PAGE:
Valencia host Chelsea on Wednesday evening in a crunch clash in Group H, with three sides sat on seven points heading into the fifth round of fixtures.
The context of the group has set this up to be an intriguing encounter, and following Valencia’s smash and grab victory back in September, Chelsea will be keen for revenge. Rodrigo’s late winner saw Valencia to the win, as Ross Barkley missed a late penalty.
Valencia are in amongst an injury crisis themselves, and look short defensively, whilst Chelsea are only without Barkley and Callum Hudson-Odoi, and Frank Lampard’s side will be confident of doing the job this time round in Spain.
Valencia set up in a 4-4-2 for their defeat to Real Betis on Saturday, and Albert Celades’ side showed their willingness to sit deep and concede possession for large periods of the game, with Gabriel Paulista and Elquiliem Mangala being camped in and around the 18 yard box for long periods. Valencia operated in a similar way against Chelsea in the win at Stamford Bridge back in September, and it would be no surprise to see them choose to do so once again.
However, despite their willingness to sit in, it is worth noting that in that game against Chelsea, they let up an xG of 2.87, and throughout the season in La Liga, they have seen an xGa of 23.07 across their 14 league matches, showing that despite sitting deep and looking to frustrate teams, they are susceptible to conceding a lot of chances.
Chelsea may need to be patient, and it would be no surprise to see them see the ball for long periods of the match, so as a result how Lampard chooses to set up his side, particularly in midfield, opens up an interesting tactical battle. Valencia’s injuries have left them short in the middle of midfield, and with Geoffrey Kondogbia and Francis Coquelin expected to miss out, Daniel Wass is expected to start, and the differences in the Danish midfielder’s numbers compared to that of Kondogbia highlight an area where Chelsea can overrun the Spaniards and dominate, particularly with the ball-playing ability of Matteo Kovacic and Jorginho, as well as the box-to-box running of N’Golo Kante. With Kondogbia averaging 1.9 tackles, 2.0 interceptions and 1.0 clearances per game for Valencia, he will be a huge miss on Wednesday night, and it could easily see Chelsea overrun the Valencia midfield.
It could see a deeper role for one of Rodrigo Moreno or Maxi Gomez in attack to help cope, but with the Spanish side not likely to look and press the Chelsea backline, a weakness highlighted by Manchester City on Saturday once again, it could play into the hands of Chelsea’s attackers, with Willian and Christian Pulisic particularly in impressive form. Reece James could start at right back once again, and his energy and ability to get beyond the forward should upset the Valencia backline, allowing Chelsea an outlet in behind the Valencia defence, and it would be no surprise to see this area targeted, and Chelsea look to accumulate a vast number of crosses, particularly down this flank.
Tammy Abraham is particularly well suited to cause the Valencia backline problems, and Paulista and Mangala have shown a vulnerability in the air. Gabriel has only won on average 2.2 aerials per game, and Mangala 2.0, so Abraham will look to bully the centre halves from crosses into the box. Although they have only conceded once off a corner so far this season, Valencia have seen an xGa of 2.54 from corners, so this could certainly be an area Chelsea look to target, particularly with the aerial threat of Fikayo Tomori and Kurt Zouma from the back.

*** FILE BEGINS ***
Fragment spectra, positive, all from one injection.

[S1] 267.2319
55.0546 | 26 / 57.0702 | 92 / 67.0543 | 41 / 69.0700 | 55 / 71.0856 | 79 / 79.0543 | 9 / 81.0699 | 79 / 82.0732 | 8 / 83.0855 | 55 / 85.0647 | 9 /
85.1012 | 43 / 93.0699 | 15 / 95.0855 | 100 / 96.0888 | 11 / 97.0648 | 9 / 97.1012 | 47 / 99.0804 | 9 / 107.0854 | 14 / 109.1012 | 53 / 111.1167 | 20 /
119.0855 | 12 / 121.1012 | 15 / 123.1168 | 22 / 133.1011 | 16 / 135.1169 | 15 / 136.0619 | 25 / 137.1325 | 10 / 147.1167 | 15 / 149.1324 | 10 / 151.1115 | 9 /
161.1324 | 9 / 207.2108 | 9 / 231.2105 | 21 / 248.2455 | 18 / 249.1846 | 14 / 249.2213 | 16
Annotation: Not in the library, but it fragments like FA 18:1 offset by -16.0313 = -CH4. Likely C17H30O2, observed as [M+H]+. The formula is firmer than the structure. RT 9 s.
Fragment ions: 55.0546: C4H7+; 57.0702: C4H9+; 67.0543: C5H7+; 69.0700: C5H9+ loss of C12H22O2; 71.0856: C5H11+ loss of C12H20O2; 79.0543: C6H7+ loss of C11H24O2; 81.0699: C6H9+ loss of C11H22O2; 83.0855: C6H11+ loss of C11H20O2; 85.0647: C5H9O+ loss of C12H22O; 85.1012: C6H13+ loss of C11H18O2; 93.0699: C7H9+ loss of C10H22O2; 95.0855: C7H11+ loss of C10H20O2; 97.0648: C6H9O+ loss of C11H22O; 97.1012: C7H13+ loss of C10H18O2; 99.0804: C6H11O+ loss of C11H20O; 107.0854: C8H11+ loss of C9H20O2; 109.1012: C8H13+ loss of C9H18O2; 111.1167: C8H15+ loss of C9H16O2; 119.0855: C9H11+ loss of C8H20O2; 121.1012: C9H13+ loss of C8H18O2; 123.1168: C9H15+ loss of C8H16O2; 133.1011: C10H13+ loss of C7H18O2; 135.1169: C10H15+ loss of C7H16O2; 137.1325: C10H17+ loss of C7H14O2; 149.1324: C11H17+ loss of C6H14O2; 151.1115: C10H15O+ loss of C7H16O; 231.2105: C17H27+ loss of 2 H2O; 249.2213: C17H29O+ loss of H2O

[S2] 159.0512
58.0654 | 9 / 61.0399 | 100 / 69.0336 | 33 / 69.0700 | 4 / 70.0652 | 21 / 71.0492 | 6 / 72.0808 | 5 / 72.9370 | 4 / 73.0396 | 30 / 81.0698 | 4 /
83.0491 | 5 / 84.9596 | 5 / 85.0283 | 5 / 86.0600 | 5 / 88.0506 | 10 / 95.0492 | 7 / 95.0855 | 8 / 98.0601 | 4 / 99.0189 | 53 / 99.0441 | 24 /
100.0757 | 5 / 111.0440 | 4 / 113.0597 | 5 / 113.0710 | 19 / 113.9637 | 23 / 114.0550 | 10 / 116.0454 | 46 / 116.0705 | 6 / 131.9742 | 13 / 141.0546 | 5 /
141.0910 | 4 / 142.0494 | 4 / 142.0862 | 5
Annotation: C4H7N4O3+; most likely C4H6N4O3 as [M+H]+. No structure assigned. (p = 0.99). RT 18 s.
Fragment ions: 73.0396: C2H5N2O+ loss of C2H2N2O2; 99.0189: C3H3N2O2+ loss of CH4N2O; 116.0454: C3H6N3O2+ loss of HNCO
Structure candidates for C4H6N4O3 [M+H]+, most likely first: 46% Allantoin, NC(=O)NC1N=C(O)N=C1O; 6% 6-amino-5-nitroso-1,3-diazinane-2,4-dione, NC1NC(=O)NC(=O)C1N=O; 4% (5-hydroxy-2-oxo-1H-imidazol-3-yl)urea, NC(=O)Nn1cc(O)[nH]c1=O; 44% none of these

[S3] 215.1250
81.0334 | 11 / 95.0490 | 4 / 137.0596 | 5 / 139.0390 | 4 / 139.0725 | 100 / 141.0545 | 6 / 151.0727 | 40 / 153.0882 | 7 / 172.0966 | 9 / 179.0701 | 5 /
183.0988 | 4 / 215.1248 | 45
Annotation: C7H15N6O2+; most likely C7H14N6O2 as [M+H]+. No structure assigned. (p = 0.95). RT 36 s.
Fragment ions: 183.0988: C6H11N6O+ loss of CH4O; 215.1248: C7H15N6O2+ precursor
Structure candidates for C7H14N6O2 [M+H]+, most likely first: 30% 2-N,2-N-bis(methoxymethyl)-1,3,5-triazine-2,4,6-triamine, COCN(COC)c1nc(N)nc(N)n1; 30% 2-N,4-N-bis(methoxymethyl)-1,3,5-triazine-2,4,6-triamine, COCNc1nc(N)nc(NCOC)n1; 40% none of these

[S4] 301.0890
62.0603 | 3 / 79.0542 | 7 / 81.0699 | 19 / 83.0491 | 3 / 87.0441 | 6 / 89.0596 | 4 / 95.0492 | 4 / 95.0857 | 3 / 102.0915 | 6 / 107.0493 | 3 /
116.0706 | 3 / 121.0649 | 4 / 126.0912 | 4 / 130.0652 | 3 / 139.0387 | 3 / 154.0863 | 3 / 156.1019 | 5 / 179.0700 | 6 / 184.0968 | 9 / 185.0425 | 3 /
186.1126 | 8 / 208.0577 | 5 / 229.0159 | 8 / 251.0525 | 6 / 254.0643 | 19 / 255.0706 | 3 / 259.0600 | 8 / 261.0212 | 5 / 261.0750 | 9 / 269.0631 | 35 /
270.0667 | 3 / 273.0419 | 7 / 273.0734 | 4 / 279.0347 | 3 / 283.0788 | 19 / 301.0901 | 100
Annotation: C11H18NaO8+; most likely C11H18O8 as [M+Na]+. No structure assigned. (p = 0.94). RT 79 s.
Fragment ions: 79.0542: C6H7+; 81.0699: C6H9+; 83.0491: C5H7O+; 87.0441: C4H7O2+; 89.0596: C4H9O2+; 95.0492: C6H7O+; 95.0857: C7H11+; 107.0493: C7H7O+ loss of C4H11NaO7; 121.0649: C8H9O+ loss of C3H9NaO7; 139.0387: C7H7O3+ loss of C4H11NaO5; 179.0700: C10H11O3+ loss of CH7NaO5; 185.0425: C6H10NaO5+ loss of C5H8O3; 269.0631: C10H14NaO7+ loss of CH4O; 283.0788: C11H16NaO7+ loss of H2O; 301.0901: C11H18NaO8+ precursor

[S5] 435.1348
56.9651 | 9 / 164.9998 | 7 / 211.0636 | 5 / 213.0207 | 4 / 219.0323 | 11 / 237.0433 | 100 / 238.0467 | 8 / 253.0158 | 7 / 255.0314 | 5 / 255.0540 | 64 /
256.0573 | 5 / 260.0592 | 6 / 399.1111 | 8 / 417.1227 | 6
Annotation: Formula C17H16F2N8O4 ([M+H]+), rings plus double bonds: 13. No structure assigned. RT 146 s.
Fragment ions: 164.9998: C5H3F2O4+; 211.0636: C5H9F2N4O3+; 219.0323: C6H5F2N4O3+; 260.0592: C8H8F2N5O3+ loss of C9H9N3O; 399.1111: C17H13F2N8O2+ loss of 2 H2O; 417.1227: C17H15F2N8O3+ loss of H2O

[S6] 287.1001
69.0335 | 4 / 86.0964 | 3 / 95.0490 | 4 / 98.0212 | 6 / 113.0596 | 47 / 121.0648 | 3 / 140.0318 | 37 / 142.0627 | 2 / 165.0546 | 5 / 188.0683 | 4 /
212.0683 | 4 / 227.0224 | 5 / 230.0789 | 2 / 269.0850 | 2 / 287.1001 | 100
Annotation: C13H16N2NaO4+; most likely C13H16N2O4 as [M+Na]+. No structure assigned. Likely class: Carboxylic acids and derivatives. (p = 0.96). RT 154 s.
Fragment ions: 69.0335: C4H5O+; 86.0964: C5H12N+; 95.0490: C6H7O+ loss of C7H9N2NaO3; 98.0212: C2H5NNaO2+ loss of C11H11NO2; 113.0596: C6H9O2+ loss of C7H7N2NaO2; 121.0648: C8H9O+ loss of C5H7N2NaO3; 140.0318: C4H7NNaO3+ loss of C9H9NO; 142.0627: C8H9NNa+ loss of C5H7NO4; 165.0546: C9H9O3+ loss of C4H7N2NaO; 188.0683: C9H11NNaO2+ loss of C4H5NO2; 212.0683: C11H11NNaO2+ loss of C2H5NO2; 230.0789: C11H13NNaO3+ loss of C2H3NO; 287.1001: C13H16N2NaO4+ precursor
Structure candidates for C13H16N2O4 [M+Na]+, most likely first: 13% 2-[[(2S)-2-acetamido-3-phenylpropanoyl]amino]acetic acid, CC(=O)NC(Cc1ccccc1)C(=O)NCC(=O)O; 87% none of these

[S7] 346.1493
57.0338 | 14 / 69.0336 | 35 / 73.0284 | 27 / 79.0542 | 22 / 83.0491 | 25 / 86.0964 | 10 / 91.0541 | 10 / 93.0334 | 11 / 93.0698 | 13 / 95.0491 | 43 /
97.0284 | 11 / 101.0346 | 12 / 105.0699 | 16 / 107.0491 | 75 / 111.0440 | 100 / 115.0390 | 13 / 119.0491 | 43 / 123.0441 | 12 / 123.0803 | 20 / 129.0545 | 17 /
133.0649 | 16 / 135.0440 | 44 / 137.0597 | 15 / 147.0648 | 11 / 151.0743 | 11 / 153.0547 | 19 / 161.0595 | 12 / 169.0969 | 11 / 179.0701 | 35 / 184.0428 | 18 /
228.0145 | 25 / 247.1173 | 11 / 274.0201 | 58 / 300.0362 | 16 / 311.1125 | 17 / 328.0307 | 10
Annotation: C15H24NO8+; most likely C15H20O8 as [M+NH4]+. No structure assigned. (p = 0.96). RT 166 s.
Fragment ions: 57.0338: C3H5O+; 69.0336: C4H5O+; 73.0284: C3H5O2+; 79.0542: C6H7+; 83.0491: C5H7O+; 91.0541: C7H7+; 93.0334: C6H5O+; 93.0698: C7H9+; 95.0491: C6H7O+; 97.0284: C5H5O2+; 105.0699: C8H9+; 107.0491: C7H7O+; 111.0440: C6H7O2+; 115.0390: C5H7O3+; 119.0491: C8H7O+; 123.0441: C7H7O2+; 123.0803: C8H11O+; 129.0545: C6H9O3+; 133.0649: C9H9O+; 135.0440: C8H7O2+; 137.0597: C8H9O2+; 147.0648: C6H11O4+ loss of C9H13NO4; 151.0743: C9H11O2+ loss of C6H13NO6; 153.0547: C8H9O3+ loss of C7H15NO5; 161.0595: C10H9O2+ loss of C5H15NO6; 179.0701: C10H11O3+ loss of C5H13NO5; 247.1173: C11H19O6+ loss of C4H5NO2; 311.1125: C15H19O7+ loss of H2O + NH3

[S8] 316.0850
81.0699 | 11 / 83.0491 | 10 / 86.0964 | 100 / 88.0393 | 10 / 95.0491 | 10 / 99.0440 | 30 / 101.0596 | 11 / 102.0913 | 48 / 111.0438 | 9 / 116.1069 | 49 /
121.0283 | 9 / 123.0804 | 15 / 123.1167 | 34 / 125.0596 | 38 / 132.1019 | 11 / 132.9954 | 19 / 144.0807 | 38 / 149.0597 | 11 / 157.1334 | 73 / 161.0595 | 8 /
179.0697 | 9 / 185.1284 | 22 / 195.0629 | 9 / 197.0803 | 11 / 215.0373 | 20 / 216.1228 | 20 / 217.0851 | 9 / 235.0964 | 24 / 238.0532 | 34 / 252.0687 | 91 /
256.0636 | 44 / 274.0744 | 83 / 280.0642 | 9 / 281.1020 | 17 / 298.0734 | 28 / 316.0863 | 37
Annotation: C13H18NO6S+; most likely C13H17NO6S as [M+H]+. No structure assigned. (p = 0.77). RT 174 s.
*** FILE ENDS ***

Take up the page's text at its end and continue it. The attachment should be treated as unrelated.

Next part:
With Chelsea invited to attack and full backs expected to press on, it should leave space for Valencia to attack into on the counter, and the pace of Rodrigo and Maxi Gomez, as well as Manu Vallejo and Feran Torres out wide, should be able to cause Chelsea some problems. Torres highlighted his ability to drive on the ball in setting up Gomez for the opener against Betis, so Emerson or Marcos Alonso will have to aware of the tricky winger’s ability to stretch the game.
Daniel Parejo’s playmaking ability in midfield cannot be overlooked, averaging 7.8 long balls a game, highlighting his ability to hit the spaces left in behind the opposition backline. Although Tomori and Zouma do have the pace to cover this, Chelsea will need to be cautious with a high line, as Valencia have shown their counter-attacking prowess time after time this season.
A tight affair could be on the card once again, with both sides desperate not to lose in such a closely packed group, so where does that leave the betting?
With an injury crises sweeping through Valencia, and a less than convincing backline, it is hard to get excited about their chances, even at home. In the first meeting, Chelsea dominated and should’ve won on the night, and it is hard to see past Lampard’s side in Spain. Priced at 11/10 (Bet365), I’d be backing the Blues. I am expecting a cagey affair once again, and priced at 23/10 (Boylesports), Chelsea and Under 3.5 carries a little extra, but 11/10 represents a good enough price to take Chelsea at.
Although Chelsea will look to overrun Valencia centrally, their best way to get in behind Valencia may be through utilising the overloads out wide, and with the Blues expected to dominate, expect to see them rack up a number of corners. Available at 19/20, Chelsea -0.5 on the Asian Handicap Corner market takes appeal, as they’ll be looking to dominate for long periods against the Spaniards, whilst their tactical approach should see them add up.